People in the lab often contact us with the seemingly germane question, “How long will it take to freeze dry my samples?” We wish we could give a definitive answer to this question, however the answer we have to give is: It depends. Given the numerous potential applications and conditions, the length of the freeze dry process will vary.
The majority of laboratory samples will lyophilize in 24 to 48 hours but there are certainly exceptions.
The freeze drying process is dependent on a variety of factors that determine the amount of time the freeze drying process requires.
The freezing temperature (eutectic point) of the sample and the presence of salts, sugars, or solvents will influence the length of time required to lyophilize successfully. A low freezing point sample or one that is susceptible to melt back, will require a longer lyophilization cycle.
The more volume to lyophilize, the longer the freeze dry run.
Spreading a sample out over a greater surface area allows more contact for heat input and shortens the distance in which the drying front has to move through the sample. As a general rule, freeze dry flasks should be filled to only one-third of their total volume.
How the sample was frozen
Faster pre-freezing rates, result in the formation of small ice crystals. Small ice crystals generally require longer freeze drying runs. When samples have small ice crystals, the cake that is formed in subl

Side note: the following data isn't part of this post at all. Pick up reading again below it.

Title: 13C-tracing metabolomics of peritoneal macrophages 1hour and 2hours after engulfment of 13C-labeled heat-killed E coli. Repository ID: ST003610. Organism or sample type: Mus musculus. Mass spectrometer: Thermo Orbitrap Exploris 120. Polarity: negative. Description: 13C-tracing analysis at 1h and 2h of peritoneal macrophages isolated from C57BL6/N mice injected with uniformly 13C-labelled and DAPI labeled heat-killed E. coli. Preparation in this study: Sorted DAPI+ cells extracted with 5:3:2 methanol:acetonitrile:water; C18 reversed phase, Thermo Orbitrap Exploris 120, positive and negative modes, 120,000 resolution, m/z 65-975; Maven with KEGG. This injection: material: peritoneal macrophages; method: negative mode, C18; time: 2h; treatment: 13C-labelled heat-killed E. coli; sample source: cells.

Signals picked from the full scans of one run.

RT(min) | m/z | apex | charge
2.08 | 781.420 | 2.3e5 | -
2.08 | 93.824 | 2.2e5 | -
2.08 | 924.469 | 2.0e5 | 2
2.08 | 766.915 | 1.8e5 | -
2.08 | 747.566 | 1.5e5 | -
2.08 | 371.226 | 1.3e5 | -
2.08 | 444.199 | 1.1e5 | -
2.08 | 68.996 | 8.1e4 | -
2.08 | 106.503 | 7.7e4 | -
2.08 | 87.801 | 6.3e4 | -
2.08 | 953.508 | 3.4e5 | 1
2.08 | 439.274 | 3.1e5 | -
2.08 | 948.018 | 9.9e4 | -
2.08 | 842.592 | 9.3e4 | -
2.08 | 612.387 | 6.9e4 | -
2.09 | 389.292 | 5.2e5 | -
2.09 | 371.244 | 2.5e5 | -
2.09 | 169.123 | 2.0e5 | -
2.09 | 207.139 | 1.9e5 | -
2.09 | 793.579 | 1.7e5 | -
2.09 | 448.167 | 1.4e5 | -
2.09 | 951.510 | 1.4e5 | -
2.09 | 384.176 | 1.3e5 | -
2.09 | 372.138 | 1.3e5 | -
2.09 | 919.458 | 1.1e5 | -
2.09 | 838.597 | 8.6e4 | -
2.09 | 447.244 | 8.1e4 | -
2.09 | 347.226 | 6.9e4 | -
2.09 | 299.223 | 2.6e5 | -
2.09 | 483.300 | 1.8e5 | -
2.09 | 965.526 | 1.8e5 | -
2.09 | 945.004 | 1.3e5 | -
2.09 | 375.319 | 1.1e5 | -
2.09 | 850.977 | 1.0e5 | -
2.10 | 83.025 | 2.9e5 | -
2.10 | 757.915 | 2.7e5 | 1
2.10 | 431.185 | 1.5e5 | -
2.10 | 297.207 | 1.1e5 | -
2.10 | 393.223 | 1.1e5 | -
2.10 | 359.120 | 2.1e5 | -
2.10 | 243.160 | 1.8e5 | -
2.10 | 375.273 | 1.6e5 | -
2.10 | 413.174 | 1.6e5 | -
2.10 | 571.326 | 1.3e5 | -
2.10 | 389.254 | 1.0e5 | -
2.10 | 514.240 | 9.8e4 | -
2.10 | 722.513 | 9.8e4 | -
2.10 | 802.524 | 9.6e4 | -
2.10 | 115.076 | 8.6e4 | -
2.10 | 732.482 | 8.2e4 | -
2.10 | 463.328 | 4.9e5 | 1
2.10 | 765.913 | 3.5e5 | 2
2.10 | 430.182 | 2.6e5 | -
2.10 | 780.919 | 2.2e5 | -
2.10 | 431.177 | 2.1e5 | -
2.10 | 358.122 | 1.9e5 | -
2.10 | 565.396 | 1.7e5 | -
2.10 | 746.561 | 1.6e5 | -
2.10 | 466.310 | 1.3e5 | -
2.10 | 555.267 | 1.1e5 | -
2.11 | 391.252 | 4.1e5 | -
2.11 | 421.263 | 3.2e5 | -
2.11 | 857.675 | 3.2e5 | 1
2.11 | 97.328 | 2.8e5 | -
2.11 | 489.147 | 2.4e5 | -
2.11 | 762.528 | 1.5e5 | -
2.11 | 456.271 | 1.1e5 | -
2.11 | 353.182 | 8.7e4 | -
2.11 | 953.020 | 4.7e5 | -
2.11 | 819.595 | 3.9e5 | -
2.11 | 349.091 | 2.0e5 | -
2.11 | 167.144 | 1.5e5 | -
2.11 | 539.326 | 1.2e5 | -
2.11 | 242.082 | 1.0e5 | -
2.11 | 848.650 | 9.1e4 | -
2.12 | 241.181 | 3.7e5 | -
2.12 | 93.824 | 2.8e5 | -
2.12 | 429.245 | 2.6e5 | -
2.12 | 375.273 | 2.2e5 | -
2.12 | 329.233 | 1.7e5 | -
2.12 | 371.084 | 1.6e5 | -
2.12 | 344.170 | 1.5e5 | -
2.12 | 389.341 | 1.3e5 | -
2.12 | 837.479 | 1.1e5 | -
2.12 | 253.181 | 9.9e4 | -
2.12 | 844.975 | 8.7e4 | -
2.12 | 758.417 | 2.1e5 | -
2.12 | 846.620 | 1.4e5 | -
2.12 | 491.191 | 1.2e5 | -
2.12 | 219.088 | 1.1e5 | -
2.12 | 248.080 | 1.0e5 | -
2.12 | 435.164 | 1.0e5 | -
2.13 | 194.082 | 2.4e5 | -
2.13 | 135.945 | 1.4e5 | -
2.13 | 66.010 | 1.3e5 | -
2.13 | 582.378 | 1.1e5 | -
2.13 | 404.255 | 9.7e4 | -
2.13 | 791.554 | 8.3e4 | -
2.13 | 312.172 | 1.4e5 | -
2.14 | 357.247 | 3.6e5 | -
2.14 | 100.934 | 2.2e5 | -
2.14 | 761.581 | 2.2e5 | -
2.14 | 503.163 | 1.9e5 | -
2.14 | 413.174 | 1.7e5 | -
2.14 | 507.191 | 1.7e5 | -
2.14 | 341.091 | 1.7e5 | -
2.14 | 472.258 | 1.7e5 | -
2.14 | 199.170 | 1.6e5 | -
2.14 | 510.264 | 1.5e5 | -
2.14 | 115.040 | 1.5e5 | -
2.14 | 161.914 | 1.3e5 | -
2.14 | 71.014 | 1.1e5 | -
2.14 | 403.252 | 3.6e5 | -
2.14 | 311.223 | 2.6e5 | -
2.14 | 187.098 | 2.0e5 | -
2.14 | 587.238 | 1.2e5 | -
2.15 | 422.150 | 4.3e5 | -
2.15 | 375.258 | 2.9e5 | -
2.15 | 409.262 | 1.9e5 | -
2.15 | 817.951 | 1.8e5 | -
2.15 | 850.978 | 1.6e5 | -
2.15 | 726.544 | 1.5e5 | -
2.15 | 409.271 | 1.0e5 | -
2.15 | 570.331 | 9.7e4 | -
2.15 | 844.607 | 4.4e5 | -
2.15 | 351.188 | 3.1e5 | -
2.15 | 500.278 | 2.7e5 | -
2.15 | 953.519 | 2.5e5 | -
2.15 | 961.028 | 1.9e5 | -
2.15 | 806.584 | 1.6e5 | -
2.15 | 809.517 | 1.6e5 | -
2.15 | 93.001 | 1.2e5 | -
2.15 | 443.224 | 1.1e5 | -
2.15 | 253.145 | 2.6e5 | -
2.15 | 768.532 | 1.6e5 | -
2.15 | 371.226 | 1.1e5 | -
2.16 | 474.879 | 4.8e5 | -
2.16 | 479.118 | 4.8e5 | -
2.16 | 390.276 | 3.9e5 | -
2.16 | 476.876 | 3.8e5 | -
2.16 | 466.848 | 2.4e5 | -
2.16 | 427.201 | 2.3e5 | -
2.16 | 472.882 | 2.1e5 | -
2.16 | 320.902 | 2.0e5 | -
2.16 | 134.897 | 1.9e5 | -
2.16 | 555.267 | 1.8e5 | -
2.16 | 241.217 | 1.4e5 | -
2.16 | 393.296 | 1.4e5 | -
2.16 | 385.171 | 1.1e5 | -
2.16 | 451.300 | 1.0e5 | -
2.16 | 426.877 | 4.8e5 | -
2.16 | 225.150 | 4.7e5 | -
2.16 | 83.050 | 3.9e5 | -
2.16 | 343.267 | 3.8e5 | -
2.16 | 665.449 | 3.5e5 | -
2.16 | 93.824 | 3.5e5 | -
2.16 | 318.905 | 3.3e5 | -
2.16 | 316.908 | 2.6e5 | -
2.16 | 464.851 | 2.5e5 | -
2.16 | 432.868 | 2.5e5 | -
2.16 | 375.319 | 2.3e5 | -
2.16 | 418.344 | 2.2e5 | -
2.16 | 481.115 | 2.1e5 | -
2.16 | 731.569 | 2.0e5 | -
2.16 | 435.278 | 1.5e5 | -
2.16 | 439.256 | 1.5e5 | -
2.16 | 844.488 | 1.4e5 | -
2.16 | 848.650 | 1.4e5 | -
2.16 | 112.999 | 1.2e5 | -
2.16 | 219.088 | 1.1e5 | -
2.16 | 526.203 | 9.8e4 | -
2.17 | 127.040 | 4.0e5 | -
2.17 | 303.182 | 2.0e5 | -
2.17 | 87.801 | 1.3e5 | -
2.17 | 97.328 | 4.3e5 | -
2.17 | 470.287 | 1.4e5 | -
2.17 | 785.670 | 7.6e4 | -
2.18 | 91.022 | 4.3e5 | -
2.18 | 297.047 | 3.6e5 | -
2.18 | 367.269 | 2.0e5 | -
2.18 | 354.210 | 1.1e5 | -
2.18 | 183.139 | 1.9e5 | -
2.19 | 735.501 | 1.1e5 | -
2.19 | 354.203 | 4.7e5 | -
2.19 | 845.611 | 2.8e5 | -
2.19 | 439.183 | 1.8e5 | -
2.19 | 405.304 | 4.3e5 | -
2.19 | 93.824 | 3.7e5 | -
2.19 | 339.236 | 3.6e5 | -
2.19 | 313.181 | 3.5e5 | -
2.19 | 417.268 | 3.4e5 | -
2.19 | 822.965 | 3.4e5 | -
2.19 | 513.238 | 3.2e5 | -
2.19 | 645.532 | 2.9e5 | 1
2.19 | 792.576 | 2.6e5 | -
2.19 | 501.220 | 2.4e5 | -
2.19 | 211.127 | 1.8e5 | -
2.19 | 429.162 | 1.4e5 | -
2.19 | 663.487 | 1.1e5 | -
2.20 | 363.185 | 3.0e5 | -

imation, is less porous and harder for water molecules to move through. This slows the sublimation rate.
Freeze dry system
It is important to select the correct freeze dryer for the sample. The freeze dryer’s collector should be 15°C-20°C colder than the sample’s freezing point. The instantaneous load capacity and the collector capacity should be able to accommodate the sample volume. If either one of these parameters are undersized, the rate of sublimation will be affected.
Amount of heat and how heat is transferred to the sample
Energy in the form of heat is what is driving the lyophilization process. The more heat that the sample gets, the faster the run.
Because freeze drying is such a popular laboratory method, there are thousands of methods published on a wide variety of sample types. Before you begin, search online for published methods for your type of sample or as close to your sample type as you can find. Use the published parameters as a starting point.
When developing a lyophilization protocol the first objective should be to first; freeze dry successfully, then optimize the run time. We recommend beginning your method development with non-valuable samples that are similar to your real sample, as it may take several trials to get the parameters correct.
Once a working protocol is established that produces consistent results, then freeze dry the more valuable samples. After you have established a method that is producing good results, the next step is to tweak the parameters to reduce the run time.
To learn more about optimizing lyophilization parameters, read the article, How to Freeze Dry Faster.
|chevron_left||The good, the bad and the ugly of UV light usage in a Class II BSC||Articles||Infographic: How to Select the Right CA Fuming Chamber||chevron_right|